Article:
Controversial Verhofstadt plan highlights EU ‘identity crisis’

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Series Details Vol.7, No.45, 6.12.01, p2
Publication Date 06/12/2001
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Date: 06/12/01

By Martin Banks

A major report on the future of Europe will almost certainly have to be rewritten because some of its proposals are too controversial for member states.

European Voice has seen a copy of the document, The Future of the European Union, which is supposed to be the basis for the Laeken summit declaration.

It will lay the groundwork for the next intergovernmental conference on Europe's future in 2004.

The draft contains a series of controversial proposals that are thought to be unacceptable to several member states.

The idea of an EU constitution, enshrining the Charter of Fundamental Rights into EU law, is understood to have been rejected by the UK.

The French government, meanwhile, believes that the draft prejudices too many issues that should be debated further and decided by heads of government in 2004.

And Denmark has expressed reservations about moves towards a Belgian-style federal Europe.

The report also floats the idea of pan-European political parties and the direct election of the European Commission President. Other proposals include a new division of responsibilities between the EU and member states and an extension of qualified majority voting.

But it is the document's remarkably frank admission of the EU's failings which will attract the most attention ahead of next week's summit at the Belgian Royal Palace.

It warns that the Union is facing an identity crisis and must reinvent itself if it is to bridge the gulf that is opening between the people and the EU's institutions.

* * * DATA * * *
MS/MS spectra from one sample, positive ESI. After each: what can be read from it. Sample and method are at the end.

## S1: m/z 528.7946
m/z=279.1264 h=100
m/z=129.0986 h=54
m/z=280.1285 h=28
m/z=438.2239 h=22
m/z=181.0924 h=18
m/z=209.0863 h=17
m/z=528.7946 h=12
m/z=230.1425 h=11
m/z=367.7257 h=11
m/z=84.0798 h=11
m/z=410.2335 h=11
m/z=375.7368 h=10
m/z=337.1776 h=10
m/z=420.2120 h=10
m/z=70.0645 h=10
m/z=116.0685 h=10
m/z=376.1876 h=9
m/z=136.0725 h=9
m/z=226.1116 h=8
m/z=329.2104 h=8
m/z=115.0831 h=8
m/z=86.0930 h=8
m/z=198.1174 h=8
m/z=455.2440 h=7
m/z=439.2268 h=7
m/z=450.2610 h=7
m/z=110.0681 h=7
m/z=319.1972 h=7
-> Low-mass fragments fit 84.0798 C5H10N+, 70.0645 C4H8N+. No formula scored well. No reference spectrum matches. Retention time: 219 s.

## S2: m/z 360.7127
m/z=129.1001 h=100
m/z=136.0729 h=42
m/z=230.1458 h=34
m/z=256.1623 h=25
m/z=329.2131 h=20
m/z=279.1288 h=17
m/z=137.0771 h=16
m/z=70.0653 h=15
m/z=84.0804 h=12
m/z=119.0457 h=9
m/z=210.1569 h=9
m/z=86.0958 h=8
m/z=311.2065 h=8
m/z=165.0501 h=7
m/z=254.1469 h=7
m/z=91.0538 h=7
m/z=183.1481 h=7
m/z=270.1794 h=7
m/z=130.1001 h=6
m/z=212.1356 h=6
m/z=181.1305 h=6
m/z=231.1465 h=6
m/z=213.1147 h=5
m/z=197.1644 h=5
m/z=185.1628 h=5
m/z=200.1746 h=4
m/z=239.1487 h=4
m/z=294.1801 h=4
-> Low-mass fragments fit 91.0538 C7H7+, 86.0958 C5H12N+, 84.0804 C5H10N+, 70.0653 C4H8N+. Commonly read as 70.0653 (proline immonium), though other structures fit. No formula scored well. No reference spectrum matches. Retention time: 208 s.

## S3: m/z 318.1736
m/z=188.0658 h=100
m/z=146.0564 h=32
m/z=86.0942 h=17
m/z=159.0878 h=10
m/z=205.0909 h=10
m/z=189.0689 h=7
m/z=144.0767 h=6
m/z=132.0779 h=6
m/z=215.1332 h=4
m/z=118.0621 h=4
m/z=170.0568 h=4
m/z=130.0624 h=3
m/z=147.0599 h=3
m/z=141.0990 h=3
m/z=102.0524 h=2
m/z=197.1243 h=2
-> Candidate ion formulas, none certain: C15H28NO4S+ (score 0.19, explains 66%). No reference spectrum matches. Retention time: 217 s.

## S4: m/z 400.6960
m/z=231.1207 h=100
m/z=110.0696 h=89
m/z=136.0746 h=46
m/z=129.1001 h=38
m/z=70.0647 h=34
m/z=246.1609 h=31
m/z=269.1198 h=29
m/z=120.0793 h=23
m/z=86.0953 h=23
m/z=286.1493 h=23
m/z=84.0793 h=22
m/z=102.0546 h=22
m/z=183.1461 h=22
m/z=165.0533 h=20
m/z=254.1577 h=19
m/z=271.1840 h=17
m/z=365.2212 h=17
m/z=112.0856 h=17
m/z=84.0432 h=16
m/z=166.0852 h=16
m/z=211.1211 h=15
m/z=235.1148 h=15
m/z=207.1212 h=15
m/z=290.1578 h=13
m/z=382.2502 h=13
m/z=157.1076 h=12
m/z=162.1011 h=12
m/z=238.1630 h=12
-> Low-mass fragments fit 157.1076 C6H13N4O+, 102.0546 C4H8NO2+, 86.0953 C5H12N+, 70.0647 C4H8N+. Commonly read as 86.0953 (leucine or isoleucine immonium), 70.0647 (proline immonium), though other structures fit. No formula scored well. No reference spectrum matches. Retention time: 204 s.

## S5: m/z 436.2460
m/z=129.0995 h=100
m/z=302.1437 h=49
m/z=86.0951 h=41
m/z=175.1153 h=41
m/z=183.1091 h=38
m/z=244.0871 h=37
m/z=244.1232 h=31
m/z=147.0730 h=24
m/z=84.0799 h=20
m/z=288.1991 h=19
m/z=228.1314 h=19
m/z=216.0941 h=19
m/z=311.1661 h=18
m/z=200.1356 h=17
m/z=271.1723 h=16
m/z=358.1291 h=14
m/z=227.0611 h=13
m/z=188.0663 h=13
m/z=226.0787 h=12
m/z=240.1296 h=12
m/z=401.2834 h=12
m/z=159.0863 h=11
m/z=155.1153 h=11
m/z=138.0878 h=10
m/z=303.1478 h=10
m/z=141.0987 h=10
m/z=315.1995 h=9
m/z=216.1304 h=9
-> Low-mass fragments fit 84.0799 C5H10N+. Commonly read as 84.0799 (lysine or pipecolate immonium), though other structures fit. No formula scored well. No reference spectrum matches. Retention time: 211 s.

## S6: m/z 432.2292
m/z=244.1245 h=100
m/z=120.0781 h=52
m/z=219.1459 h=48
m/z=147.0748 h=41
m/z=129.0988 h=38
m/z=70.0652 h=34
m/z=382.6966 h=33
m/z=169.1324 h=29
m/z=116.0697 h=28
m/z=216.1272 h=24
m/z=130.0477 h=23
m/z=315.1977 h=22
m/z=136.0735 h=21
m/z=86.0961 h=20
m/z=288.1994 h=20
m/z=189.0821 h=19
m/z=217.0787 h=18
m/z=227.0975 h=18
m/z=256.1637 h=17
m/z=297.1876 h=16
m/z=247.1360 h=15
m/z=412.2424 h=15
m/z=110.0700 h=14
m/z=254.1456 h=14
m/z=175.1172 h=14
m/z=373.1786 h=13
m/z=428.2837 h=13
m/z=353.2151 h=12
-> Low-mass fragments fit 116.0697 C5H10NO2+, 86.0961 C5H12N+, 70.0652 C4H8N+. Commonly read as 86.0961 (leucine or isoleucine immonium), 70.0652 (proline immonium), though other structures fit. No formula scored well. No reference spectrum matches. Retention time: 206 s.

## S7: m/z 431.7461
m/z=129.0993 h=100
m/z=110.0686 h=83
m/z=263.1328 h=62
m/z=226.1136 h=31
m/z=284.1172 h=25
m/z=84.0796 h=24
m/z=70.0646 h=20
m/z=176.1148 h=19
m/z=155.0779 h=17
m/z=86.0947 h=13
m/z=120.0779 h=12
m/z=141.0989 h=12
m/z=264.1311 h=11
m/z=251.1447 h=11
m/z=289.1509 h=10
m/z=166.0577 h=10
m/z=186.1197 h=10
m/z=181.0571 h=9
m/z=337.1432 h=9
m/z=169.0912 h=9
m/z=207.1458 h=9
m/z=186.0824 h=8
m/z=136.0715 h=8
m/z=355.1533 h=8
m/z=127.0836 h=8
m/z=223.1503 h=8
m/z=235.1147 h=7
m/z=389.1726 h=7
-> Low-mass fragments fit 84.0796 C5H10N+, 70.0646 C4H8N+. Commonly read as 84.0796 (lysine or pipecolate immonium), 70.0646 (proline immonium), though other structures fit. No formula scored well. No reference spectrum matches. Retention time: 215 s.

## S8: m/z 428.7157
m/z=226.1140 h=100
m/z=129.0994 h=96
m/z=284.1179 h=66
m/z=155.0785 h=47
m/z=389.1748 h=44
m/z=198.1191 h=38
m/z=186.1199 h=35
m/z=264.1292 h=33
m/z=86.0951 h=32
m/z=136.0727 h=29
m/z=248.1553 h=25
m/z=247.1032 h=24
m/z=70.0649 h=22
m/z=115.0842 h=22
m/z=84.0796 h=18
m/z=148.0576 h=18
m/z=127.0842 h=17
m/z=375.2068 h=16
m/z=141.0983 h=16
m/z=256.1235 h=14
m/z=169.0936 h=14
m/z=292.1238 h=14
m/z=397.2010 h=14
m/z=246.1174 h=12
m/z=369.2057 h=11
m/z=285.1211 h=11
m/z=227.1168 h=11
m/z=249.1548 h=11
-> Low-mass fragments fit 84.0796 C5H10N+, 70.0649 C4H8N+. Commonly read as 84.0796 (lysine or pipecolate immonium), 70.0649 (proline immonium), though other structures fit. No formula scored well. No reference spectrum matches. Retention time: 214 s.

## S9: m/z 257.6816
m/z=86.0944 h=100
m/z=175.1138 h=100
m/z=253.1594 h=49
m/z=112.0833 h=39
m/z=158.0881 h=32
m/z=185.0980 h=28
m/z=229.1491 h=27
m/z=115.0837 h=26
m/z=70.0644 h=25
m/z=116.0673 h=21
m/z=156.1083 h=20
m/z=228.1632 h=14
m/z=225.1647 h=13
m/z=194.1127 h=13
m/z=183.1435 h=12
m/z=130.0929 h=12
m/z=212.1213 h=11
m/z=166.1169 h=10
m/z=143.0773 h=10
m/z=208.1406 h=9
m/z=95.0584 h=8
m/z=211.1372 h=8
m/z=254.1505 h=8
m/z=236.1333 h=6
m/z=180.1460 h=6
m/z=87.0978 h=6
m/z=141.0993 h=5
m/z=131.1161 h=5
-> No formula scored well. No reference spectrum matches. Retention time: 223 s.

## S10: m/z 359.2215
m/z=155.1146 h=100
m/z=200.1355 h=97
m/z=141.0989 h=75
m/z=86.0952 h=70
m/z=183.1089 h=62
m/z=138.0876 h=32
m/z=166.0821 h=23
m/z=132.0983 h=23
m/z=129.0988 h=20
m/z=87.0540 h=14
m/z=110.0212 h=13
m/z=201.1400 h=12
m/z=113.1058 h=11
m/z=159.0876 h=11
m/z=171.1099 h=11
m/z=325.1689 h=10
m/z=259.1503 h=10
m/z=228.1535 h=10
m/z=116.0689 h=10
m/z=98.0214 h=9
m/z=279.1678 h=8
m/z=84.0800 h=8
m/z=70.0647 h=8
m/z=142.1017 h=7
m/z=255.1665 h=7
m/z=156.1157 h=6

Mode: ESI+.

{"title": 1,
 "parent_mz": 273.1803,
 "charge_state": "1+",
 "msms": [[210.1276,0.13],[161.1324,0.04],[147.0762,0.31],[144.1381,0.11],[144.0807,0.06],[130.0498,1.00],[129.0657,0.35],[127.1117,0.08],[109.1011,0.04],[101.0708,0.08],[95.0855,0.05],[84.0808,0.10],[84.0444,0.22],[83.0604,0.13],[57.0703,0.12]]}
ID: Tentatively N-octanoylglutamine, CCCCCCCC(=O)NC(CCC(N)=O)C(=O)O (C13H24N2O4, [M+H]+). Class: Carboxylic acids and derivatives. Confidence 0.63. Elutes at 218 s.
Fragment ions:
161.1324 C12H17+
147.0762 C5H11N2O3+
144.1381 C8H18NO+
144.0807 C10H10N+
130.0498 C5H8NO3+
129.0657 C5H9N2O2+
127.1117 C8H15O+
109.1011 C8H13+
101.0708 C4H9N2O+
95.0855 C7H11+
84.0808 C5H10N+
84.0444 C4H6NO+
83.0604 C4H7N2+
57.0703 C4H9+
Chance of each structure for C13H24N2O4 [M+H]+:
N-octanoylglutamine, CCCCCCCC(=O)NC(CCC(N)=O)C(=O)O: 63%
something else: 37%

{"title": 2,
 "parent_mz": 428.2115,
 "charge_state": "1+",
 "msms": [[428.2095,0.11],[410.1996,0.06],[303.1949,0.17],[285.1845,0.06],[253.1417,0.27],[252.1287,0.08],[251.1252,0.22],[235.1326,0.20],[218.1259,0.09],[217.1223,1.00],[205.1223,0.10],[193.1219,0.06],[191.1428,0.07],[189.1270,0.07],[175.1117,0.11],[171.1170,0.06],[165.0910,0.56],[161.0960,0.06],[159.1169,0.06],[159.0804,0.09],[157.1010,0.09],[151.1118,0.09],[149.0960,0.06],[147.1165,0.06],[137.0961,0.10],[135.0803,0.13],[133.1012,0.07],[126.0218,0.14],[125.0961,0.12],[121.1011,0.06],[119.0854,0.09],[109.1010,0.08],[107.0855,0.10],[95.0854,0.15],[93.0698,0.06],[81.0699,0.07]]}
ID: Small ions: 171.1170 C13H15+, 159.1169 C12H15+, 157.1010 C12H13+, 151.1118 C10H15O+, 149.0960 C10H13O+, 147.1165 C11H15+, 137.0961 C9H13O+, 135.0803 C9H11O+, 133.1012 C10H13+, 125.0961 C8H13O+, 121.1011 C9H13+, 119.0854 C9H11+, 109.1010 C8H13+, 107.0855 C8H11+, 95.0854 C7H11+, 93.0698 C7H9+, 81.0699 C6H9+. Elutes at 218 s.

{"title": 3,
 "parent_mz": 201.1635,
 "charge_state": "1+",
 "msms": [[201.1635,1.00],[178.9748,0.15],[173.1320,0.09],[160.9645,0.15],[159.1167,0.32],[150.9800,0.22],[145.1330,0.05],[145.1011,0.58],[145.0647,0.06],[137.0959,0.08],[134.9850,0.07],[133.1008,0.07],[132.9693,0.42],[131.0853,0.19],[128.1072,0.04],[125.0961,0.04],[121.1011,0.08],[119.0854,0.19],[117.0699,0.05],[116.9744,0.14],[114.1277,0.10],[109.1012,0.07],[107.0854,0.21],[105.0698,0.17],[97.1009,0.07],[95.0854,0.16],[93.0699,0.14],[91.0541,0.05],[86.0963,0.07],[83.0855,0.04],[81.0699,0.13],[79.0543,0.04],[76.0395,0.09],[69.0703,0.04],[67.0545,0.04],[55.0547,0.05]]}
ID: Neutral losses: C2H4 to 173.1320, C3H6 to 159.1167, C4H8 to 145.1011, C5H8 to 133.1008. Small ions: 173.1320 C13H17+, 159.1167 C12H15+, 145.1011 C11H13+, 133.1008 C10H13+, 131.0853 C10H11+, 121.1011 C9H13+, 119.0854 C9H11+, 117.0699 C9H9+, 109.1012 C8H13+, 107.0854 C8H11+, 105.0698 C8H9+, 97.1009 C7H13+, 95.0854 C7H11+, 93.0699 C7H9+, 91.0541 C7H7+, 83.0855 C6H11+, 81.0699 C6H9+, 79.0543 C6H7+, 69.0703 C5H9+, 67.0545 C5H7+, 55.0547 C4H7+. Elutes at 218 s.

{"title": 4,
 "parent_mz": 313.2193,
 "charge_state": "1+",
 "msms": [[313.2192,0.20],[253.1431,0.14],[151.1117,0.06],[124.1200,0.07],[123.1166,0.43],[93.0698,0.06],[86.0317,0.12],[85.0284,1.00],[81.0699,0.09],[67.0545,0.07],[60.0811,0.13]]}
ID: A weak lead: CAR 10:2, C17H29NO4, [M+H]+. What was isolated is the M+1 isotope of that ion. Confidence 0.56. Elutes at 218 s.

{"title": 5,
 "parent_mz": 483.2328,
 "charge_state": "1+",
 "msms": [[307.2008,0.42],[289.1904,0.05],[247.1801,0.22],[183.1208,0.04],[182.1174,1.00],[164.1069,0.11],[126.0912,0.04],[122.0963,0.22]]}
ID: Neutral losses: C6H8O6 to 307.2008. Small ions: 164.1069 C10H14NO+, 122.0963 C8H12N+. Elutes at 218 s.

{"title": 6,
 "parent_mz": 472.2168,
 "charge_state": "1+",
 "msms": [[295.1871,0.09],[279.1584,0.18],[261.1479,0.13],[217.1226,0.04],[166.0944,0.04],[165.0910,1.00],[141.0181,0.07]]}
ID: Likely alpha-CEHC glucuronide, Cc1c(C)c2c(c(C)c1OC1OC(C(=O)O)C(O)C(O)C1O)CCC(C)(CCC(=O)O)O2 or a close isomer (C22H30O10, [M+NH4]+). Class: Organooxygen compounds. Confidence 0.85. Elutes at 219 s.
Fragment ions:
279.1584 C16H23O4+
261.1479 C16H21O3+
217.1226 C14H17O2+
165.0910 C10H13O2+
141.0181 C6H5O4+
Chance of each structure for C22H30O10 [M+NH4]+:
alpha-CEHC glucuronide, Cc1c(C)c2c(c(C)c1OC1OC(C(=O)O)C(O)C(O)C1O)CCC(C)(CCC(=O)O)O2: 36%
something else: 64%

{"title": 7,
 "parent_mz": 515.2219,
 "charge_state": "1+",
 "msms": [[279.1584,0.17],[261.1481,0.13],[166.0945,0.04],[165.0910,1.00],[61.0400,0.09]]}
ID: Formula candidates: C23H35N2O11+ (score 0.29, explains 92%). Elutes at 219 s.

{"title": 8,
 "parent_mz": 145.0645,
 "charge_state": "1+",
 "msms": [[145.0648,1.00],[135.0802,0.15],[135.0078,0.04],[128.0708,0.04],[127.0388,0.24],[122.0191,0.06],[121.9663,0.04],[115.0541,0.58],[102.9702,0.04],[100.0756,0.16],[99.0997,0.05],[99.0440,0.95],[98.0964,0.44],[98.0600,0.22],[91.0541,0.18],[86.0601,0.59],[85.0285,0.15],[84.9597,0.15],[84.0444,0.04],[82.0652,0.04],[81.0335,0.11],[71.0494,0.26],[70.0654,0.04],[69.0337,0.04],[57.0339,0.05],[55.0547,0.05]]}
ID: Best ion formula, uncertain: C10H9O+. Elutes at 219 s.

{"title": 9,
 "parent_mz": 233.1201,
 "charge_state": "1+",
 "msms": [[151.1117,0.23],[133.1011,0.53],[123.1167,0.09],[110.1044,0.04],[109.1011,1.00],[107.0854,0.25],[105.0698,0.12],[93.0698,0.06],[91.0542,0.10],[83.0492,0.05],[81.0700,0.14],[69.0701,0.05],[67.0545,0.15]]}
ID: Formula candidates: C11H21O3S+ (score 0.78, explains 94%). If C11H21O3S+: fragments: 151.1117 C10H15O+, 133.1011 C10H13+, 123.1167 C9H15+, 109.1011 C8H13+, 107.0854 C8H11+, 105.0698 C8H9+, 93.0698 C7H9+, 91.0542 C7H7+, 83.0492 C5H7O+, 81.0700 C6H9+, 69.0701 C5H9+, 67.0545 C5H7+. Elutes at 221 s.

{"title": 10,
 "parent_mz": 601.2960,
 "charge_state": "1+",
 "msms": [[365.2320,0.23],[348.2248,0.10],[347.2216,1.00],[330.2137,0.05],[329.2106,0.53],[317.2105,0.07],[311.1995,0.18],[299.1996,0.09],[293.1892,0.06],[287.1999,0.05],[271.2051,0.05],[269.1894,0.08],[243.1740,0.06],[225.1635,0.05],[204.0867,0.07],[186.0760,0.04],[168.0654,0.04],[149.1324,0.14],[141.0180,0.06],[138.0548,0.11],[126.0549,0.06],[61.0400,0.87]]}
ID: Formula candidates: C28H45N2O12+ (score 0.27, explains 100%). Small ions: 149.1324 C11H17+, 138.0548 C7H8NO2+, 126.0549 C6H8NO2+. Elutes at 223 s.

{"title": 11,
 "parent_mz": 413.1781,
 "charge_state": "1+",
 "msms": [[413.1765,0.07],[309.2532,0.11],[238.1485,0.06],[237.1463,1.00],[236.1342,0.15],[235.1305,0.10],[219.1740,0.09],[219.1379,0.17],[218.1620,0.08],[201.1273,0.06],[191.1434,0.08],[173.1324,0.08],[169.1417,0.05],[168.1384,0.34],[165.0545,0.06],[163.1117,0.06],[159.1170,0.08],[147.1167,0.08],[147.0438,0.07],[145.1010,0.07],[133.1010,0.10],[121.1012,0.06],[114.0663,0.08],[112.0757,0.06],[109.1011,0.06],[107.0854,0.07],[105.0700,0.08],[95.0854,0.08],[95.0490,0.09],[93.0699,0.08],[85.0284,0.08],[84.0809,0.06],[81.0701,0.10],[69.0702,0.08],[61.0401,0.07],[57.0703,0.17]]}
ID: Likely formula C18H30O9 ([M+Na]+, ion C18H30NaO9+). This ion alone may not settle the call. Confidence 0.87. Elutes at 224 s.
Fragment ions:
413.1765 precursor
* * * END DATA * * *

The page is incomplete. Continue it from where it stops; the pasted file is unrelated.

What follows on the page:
Guy Verhofstadt, the Belgian prime minister, drew up the report after consultations with a committee of 'wise men', including Jacques Delors, the federalist former President of the European Commission, and former prime ministers from Belgium and Italy. Verhofstadt, current president of the European Council, has been visiting European capitals to present the report to EU leaders.

Tomorrow (7 December), he is in Lisbon and Dublin and on Monday he visits Amsterdam and Stockholm. The tour des capitals concludes in Rome and Madrid on Tuesday.

But despite Verhofstadt's efforts to win over heads of state, there is growing demand for a rewrite.

One diplomatic source told European Voice: "No one wants a crisis at Laeken but several leaders have real problems with this report, not least because it is an implicit blueprint. We have to change it before Laeken."

A spokesman for Verhofstadt insisted the draft had been "favourably" received in London, Helsinki, Copenhagen, Berlin, Vienna, Athens and Paris.

He said the premier accepted that parts of his report may have to be changed, adding: "It was never meant to be the final text. That is why we've been asking for an input from member states. Generally, the response has been positive and constructive and we expect their contributions will add to the report, not weaken it."

If sections of the report had to be rewritten there was no reason why this could not be done in time for Laeken, he said.

Meanwhile, Verhofstadt's spokesman dismissed criticism from a leading Belgian MEP who has claimed that her country's presidency had been a series of "missed opportunities".

Nelly Maes, vice-president of the Green/European Free Alliance group, said: "It has been very disappointing and I haven't been very impressed. We were led to believe the Belgian agenda would move the Union much more closer towards a true democracy but this just has not happened.

"Instead, we have seen the so-called 'big three' - Britain, France and Germany - return to the bad old days with their cosy get-togethers, which have done nothing but harm to the European ideal.

"Verhofstadt has spent much of the six months since June travelling the world, meeting heads of state and appearing very statesmanlike rather than doing what he should have been which is promoting the work of the EU."

The spokesman for Verhofstadt said: "We've had a very busy agenda, particularly after the events of 11 September. Of course, we are not above criticism but I think the criticism is unfair. The six months have been very productive."

He cited the EU arrest warrant, expected to be adopted at Laeken, as one of the Belgian presidency's successes.

"People said this would never come about but it is almost certain to come into effect by the end of the year," he added.

Preview of the European Council, Laeken, 14-15 December 2001.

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